Warren musician looks to ancestor for inspiration
When Warren musician Otis Read steps up to the microphone this Sunday at the Newman Congregational Church in Rumford, he won't just have a choir accompanying him. One of his ancestors, gone for nearly 200 years, will be by his side.
Mr. Read has a reputation as an accomplished local musician who plays acoustic guitar and teaches the instrument. But on Sunday, he'll leave the six-string behind as he and two choirs present a concert of hymns written by his great-great-great-great uncle, the noted composer Daniel Read.
Born in Attleboro in 1757, Daniel Read was one of New England's most prolific hymn writers during the post-Revolutionary and Federal periods. When he died in New Haven, Conn. in 1836, he had published hundreds of songs in seven volumes and had many hundreds more that were unpublished.
Otis grew up with music and had long known about his ancestor's history in the late 18th and early 19th century music business. But he never seriously looked into the composer's life until a few years ago, when a book of hundreds of his hymns was published.
"I went and bought the book and got really into it," he said.
His far-off uncles' story is a riveting one, he said.
The elder Read was an entrepreneur, store owner and even fought in the Revolutionary War. Like many composers of his day, he wrote the music for his pieces and had lyrics prepared for him by a writer (in his case, noted lyricist Isaac Watts wrote many of his lyrics). He wrote hymns for several decades, even while running a general store in New Haven, Conn., and would often travel from town to town teaching hymn singing at local churches.
"He would make the rounds, going all over the place," Otis Read said.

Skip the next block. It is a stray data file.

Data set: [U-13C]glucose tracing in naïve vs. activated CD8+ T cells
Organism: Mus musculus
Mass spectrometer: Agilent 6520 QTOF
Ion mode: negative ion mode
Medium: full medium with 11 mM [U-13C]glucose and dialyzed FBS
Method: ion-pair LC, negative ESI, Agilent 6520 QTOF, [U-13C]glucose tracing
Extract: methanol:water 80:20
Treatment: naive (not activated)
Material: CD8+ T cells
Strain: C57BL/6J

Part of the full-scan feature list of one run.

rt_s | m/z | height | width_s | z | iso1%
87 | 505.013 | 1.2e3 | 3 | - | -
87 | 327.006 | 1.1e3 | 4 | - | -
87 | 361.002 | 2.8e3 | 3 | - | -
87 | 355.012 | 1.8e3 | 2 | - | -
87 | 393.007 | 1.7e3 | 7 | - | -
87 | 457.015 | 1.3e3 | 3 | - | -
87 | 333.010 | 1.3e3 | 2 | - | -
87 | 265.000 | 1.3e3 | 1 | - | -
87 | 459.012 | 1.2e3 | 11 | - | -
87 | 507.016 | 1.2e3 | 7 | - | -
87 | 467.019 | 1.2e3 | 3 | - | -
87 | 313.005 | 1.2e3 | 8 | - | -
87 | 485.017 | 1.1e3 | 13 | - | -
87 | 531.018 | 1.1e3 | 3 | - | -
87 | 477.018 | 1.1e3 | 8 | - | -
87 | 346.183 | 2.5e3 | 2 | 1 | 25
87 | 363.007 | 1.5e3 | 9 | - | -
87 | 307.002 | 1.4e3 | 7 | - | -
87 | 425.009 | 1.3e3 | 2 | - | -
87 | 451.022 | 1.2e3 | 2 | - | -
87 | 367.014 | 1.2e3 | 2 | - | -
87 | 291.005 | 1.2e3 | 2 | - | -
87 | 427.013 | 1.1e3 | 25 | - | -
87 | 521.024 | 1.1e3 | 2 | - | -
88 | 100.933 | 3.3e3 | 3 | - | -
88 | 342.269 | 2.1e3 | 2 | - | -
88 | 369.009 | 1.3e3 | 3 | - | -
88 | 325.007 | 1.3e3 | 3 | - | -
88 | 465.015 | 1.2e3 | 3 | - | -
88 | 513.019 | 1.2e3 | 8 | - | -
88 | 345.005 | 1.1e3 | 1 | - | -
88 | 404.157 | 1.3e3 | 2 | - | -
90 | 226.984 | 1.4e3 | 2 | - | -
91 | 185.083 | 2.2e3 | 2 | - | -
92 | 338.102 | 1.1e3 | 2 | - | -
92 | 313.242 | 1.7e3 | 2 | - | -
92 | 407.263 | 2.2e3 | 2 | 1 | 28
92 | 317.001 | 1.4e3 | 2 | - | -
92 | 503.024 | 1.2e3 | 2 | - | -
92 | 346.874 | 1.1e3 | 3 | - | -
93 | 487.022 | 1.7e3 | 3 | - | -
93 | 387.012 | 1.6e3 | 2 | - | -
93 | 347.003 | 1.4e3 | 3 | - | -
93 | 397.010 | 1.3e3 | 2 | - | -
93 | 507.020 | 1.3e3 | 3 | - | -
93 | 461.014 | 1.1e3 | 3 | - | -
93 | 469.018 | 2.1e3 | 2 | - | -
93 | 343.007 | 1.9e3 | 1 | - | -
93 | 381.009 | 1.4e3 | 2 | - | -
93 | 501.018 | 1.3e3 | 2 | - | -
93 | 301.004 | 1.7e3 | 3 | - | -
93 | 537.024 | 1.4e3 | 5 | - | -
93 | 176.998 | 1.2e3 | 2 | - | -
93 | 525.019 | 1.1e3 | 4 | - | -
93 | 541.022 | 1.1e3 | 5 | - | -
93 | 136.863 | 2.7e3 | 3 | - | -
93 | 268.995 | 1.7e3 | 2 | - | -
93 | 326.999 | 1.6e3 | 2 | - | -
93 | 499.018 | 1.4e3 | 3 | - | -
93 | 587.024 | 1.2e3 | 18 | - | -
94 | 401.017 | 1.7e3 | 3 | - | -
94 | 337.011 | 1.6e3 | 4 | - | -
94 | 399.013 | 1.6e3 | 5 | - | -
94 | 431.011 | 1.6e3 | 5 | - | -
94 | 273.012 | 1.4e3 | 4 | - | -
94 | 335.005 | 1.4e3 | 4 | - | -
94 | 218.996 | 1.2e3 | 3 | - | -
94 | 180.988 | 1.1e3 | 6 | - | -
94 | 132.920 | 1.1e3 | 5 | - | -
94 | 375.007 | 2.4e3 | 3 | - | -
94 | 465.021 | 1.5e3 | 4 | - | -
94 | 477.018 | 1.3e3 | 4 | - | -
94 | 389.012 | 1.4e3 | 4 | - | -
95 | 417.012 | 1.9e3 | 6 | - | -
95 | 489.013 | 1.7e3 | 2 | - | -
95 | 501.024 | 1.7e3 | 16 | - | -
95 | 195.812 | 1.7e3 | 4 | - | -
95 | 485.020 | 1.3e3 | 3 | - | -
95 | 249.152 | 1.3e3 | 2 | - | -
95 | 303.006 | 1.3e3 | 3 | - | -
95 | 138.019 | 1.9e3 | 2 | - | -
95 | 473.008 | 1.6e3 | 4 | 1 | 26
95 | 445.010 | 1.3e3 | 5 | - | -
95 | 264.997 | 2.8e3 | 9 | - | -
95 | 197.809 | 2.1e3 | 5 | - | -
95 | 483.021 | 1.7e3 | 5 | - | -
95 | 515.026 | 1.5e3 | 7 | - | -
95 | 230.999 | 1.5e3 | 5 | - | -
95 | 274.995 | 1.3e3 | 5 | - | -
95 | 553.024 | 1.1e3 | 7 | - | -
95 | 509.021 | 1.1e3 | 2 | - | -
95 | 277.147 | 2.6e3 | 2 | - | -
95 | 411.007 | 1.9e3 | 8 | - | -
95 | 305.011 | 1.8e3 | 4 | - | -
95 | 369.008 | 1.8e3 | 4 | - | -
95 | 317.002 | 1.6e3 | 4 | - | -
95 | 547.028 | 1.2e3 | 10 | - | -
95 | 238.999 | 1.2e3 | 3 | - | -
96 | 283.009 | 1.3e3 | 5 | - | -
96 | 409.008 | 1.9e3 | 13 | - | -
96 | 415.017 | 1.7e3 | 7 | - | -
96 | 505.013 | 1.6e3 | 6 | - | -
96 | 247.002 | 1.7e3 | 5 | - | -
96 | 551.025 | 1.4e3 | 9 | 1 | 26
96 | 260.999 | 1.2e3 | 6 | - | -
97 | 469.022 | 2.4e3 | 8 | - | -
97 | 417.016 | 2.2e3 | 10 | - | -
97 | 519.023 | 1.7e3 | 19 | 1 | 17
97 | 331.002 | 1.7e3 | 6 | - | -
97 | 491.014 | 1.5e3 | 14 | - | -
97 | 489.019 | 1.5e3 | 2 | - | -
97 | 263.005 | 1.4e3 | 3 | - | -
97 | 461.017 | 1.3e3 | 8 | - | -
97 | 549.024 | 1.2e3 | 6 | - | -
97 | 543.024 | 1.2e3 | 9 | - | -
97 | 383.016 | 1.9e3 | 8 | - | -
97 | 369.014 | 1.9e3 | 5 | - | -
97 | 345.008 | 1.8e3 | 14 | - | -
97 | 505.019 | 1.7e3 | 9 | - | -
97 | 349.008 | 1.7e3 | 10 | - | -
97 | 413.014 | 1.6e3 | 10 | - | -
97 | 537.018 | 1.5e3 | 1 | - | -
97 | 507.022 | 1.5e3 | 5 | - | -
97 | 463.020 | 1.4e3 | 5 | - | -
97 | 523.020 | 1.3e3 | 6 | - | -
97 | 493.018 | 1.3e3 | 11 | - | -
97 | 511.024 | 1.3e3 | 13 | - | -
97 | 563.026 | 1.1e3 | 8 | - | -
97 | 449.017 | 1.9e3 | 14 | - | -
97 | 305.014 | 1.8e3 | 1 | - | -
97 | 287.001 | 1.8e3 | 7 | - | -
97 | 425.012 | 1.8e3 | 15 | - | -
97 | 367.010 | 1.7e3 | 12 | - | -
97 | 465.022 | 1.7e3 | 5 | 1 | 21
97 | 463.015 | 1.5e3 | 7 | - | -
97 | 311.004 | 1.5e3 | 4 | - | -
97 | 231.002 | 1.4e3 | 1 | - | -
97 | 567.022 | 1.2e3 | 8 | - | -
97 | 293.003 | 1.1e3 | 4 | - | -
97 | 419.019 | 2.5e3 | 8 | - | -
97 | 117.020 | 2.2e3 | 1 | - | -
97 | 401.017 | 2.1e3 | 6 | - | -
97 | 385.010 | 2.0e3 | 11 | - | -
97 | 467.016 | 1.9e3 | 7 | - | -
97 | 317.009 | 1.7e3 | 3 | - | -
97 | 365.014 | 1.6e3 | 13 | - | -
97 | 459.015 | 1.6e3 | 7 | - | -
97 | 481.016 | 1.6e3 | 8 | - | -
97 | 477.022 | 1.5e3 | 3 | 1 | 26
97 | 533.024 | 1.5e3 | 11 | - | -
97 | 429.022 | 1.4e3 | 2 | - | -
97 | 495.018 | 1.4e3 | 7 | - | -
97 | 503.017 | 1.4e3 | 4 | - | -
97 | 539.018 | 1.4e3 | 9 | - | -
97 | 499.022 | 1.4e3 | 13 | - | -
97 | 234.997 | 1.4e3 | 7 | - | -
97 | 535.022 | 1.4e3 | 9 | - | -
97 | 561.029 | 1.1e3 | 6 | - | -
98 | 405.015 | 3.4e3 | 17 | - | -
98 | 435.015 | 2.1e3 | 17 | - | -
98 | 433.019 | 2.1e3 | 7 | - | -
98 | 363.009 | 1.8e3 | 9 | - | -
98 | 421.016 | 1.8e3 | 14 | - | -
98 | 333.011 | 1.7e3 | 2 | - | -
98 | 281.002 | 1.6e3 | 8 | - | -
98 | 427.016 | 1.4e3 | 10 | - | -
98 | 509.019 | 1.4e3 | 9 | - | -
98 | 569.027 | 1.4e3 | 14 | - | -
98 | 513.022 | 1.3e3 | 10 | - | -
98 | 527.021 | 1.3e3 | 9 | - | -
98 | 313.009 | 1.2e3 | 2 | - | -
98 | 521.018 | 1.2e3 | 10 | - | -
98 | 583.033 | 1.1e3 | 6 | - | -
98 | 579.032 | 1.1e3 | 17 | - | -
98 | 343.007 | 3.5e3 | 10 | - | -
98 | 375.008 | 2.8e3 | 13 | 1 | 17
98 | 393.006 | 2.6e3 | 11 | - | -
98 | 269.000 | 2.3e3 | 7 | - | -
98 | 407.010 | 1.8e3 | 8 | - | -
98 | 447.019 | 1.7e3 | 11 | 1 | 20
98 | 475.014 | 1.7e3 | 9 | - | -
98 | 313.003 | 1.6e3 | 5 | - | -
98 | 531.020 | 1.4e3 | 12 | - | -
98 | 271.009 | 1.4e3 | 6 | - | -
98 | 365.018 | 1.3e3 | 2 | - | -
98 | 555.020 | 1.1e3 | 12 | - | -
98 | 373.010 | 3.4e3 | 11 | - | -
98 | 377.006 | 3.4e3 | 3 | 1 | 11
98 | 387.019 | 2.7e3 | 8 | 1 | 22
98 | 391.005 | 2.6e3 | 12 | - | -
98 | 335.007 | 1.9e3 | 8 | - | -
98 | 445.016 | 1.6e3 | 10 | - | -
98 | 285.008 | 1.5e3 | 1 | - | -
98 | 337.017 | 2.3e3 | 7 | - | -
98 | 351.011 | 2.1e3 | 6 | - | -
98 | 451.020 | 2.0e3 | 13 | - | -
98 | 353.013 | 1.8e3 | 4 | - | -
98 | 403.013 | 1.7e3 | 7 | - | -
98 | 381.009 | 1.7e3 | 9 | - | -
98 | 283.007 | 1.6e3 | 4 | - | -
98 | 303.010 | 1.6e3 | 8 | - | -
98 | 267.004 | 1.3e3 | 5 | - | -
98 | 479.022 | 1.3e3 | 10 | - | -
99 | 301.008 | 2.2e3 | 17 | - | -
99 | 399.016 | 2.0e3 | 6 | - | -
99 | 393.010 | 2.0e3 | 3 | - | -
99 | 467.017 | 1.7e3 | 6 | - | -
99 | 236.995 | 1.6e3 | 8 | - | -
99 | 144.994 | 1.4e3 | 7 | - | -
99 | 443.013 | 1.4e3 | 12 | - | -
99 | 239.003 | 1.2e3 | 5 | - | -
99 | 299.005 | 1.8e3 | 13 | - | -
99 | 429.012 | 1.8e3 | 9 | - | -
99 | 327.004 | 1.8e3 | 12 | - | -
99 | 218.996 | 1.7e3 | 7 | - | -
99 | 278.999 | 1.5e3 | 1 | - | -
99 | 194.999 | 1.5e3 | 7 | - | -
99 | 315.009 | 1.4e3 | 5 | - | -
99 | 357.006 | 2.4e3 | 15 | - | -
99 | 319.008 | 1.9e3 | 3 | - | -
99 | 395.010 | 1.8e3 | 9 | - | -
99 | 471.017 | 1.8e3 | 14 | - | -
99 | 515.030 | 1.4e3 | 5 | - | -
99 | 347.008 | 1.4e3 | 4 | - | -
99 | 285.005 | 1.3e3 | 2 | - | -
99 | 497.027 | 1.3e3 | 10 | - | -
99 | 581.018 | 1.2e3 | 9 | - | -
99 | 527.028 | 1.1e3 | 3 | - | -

Mr. Read believes his ancestor was also a keen businessman, in that several of his songs bear the names of towns in which he spent time. Thus, he has published pieces entitled "Bristol," "Warren," "Rehoboth," and others, though the name of the towns can't be found anywhere in the lyrics.
"He was just trying to sell the songs," Otis Read said, reckoning that the titles were probably an early case of marketing.
Evidently, though, his business acumen wasn't enough to please his in-laws. Records indicate that he married the daughter of a wealthy family as a young man and, though they spent their lives together and had several children, her family never approved of Mr. Read and his humble upbringing.
After learning more about his great-great-great-great uncle, Mr. Read started traveling to the historical society in New Haven, where many more of his ancestor's hymns are archived. He's also enlisted the help of a Brown University student, who with him is transcribing many of the unpublished hymns. The ultimate goal is to publish more of his pieces and write a biography of the noted writer.
Sunday's concert is the first time Mr. Read has sung any of the pieces in public. Two choirs will perform; one will sing Read pieces published in the famous "Sacred Harp" hymnal, and the other will sing songs transcribed into shape note, a style of musical tablature that was popular in Mr. Read's day, particularly in the south.
The choice of Newman Congregational as the site for Sunday's concert is especially fitting. Daniel Read's great-great-grandfather John Read (Otis Reed's great-great-great-great-great-great-grandfather) was one of the founders of Rehoboth and Newman Congregational Church, and he is buried in the church's cemetery.
Sunday's concert starts at 3 p.m. Tickets are $10 and can be purchased at the door or by calling 431-1972. Proceeds benefit the Newman Congregational Church music program.